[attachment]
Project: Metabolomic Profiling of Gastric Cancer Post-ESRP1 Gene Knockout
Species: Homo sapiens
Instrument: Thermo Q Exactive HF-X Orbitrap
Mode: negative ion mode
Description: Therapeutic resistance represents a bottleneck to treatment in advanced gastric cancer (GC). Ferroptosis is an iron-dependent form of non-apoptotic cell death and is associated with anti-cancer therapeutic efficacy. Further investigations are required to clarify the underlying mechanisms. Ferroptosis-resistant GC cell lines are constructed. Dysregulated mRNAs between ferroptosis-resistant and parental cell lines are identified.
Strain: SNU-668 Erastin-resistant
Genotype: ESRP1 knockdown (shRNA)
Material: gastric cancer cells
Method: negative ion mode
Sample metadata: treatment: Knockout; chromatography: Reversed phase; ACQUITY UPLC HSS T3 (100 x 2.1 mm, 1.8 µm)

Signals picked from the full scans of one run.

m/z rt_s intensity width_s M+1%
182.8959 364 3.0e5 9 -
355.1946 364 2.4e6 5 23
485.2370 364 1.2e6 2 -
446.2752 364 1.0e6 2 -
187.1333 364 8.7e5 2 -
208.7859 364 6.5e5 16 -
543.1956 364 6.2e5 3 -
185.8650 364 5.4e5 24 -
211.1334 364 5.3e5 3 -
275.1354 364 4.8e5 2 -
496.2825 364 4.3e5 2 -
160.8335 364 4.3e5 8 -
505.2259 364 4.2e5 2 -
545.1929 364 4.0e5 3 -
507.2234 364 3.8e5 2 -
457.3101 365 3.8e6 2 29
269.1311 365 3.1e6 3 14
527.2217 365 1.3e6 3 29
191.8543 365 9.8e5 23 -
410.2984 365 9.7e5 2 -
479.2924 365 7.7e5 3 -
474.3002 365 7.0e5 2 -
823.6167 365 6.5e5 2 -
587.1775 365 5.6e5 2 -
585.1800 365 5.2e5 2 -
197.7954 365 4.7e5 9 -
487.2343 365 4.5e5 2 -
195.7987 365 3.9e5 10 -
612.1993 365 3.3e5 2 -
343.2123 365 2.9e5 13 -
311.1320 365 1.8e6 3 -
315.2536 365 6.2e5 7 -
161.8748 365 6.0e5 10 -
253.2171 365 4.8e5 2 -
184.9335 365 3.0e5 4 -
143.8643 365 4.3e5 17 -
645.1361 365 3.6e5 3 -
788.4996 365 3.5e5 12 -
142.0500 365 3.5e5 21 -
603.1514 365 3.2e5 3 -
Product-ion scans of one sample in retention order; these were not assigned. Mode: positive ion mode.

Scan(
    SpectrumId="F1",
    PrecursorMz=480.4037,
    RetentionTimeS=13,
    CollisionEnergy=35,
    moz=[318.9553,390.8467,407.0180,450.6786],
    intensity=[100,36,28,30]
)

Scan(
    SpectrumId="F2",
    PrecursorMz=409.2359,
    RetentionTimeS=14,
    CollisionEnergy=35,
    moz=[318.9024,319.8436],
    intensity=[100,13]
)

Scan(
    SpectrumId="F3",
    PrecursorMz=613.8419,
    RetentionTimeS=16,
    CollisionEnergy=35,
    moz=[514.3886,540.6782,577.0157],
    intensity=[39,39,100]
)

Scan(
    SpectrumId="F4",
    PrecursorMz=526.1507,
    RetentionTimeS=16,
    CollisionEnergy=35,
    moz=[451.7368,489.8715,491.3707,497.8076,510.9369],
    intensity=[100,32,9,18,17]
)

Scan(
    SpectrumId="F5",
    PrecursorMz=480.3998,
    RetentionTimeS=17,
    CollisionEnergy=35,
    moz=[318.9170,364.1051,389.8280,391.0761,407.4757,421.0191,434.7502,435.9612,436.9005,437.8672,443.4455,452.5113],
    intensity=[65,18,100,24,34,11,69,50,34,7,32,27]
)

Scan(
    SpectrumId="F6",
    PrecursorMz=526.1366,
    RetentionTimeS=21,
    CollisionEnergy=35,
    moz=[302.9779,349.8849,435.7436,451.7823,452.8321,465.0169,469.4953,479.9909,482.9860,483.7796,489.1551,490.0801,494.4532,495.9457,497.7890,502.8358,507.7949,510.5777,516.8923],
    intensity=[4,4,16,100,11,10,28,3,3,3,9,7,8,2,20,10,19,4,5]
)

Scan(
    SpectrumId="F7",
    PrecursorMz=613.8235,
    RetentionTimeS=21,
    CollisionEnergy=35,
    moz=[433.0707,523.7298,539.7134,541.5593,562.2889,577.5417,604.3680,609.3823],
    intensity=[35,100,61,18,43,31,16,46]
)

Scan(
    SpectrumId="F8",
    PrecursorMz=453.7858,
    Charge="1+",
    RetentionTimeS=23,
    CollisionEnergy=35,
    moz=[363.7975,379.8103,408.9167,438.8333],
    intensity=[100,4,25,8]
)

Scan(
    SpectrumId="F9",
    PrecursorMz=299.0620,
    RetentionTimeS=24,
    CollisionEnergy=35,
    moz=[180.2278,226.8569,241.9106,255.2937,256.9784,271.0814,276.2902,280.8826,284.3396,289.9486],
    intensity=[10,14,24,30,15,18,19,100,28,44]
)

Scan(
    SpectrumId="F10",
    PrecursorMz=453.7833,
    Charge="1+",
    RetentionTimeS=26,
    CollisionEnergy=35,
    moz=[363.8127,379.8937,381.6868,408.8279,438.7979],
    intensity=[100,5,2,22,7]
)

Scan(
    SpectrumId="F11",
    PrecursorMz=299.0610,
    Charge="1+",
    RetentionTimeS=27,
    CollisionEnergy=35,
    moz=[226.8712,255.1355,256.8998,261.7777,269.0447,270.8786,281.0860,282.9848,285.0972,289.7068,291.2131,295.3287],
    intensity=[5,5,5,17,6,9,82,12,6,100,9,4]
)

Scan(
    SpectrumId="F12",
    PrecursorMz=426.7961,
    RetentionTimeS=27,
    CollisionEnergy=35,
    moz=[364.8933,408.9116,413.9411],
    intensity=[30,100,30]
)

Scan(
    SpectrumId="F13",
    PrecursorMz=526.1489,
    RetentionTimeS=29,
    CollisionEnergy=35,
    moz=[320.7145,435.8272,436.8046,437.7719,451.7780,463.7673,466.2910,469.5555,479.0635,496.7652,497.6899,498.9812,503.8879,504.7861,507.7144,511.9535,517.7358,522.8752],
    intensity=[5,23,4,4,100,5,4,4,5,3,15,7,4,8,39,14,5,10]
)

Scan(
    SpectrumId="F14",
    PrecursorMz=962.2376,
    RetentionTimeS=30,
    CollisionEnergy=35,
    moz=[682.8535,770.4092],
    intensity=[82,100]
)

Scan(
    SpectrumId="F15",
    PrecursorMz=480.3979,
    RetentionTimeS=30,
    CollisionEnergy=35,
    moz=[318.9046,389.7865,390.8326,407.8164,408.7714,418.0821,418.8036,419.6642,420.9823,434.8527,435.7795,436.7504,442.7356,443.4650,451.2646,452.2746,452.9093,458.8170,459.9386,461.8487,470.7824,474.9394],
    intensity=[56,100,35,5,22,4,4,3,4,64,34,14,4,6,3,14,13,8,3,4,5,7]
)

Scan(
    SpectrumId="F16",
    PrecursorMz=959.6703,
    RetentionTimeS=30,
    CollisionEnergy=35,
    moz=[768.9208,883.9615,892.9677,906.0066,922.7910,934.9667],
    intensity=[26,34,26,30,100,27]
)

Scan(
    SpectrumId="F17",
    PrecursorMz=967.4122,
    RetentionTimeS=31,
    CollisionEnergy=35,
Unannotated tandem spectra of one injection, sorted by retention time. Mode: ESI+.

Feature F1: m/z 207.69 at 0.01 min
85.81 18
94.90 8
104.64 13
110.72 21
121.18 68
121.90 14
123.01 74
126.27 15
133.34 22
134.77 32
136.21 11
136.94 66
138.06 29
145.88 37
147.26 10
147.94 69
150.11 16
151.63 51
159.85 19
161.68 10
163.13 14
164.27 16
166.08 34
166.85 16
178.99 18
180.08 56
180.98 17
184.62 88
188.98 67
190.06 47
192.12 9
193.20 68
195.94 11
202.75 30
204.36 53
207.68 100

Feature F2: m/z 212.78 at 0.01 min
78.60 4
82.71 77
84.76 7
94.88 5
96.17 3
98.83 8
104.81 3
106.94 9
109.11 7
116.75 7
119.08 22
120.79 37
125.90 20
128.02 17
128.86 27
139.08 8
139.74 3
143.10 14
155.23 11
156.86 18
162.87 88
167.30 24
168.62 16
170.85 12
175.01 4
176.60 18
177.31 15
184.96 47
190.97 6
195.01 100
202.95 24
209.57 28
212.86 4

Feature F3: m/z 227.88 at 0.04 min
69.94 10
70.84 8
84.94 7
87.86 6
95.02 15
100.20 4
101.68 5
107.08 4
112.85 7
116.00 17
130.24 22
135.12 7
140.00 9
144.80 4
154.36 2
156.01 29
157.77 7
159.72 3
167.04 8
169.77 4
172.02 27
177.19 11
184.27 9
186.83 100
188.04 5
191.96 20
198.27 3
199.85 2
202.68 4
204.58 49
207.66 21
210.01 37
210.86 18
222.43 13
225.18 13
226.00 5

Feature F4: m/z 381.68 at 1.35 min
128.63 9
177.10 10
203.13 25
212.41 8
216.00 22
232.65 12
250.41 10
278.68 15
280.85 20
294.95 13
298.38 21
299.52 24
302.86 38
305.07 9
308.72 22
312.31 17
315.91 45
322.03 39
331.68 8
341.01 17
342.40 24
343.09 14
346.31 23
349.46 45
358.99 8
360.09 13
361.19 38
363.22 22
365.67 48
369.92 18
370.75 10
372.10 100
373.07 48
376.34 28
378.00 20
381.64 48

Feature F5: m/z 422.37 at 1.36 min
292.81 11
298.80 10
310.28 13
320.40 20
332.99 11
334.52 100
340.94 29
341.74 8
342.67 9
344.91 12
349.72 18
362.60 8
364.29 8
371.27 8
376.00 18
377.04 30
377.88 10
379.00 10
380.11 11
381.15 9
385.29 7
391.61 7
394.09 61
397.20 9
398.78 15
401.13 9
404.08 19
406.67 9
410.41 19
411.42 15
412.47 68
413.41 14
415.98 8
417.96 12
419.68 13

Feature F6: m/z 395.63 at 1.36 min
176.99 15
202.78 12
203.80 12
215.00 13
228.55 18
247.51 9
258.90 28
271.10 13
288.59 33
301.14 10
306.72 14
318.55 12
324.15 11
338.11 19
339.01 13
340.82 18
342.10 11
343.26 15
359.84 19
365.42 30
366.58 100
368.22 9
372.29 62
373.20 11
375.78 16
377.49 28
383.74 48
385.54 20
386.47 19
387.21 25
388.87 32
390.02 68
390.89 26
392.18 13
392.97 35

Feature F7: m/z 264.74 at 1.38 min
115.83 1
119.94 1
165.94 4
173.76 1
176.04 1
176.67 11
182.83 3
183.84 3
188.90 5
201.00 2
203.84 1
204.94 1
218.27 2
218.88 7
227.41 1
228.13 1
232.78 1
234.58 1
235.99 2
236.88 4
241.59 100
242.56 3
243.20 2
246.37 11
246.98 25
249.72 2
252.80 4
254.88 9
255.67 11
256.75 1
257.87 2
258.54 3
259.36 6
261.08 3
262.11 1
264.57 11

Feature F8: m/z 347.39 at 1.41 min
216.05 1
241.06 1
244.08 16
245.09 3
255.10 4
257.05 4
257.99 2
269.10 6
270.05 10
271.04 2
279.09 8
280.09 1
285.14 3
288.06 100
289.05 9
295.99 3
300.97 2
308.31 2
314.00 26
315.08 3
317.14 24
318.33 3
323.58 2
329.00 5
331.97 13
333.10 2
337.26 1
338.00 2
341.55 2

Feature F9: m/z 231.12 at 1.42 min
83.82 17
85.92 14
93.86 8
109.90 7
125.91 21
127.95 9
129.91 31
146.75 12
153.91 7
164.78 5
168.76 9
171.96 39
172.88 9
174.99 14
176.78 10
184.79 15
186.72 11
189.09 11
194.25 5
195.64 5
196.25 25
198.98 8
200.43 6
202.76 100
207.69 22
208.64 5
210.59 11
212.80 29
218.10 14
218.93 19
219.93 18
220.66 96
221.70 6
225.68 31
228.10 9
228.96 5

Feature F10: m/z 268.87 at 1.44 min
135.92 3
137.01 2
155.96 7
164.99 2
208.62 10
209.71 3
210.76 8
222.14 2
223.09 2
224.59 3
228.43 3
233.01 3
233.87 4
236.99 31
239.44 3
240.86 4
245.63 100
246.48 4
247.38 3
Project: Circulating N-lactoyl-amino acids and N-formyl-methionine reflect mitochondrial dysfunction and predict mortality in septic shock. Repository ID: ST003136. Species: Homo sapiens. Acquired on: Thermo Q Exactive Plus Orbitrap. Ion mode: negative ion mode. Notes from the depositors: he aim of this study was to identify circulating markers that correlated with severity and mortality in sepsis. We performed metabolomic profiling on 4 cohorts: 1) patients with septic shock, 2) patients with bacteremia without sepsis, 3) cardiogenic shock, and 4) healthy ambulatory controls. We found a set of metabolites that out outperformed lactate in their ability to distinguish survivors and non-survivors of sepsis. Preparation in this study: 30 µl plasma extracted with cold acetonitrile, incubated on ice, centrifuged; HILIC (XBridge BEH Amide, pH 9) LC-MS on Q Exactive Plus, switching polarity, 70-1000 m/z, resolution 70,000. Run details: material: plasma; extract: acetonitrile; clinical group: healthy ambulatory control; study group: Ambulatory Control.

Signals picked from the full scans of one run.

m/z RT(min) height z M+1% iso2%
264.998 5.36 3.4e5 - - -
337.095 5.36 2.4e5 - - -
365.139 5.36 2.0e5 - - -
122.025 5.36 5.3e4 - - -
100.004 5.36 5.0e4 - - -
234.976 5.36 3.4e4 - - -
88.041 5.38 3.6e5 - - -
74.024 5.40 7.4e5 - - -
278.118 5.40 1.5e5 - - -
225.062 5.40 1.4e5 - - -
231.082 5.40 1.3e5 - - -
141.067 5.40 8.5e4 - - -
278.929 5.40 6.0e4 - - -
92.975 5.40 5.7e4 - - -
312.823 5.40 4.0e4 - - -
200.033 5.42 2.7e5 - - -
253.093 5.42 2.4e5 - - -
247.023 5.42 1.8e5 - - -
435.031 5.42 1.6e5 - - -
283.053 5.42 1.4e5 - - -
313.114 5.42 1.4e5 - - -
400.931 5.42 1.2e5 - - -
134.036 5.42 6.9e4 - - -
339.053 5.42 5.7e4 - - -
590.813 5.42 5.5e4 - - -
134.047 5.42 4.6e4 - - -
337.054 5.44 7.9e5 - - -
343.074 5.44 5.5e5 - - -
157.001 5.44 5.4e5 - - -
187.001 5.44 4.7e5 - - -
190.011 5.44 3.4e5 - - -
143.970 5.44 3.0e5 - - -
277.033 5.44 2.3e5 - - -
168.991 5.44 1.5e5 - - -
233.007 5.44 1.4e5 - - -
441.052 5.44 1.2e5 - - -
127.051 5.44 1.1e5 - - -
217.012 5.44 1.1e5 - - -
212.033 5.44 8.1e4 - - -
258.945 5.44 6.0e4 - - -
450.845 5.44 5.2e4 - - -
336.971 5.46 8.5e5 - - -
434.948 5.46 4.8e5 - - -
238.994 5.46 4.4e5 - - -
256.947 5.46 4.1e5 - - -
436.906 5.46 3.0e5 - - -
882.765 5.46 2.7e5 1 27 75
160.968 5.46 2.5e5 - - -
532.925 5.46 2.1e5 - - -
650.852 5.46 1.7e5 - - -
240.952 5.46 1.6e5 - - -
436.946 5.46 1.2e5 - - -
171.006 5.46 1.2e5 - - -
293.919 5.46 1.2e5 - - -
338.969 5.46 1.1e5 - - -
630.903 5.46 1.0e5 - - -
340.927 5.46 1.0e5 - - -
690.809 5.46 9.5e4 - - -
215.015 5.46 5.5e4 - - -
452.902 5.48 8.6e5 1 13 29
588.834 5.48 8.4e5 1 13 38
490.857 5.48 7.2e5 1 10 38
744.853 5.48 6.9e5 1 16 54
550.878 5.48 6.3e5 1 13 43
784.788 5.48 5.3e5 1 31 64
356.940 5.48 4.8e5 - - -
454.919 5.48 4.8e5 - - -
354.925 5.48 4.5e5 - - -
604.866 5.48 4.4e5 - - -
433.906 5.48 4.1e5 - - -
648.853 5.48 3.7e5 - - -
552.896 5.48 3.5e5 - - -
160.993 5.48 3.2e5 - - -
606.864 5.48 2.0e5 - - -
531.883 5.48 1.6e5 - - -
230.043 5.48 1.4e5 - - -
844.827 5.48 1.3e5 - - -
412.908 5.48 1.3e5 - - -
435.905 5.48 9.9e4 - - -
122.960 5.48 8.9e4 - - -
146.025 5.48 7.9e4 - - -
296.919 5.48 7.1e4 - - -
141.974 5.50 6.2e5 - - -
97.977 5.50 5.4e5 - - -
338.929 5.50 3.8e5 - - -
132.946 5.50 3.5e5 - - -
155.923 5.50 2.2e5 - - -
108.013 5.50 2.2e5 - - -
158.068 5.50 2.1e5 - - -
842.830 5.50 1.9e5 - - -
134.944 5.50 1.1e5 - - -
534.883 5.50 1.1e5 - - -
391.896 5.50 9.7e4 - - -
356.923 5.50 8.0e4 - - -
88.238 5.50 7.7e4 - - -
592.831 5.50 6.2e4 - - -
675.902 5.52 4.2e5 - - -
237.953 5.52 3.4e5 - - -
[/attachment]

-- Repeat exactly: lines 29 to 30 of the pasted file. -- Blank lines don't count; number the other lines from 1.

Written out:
269.1311 365 3.1e6 3 14
527.2217 365 1.3e6 3 29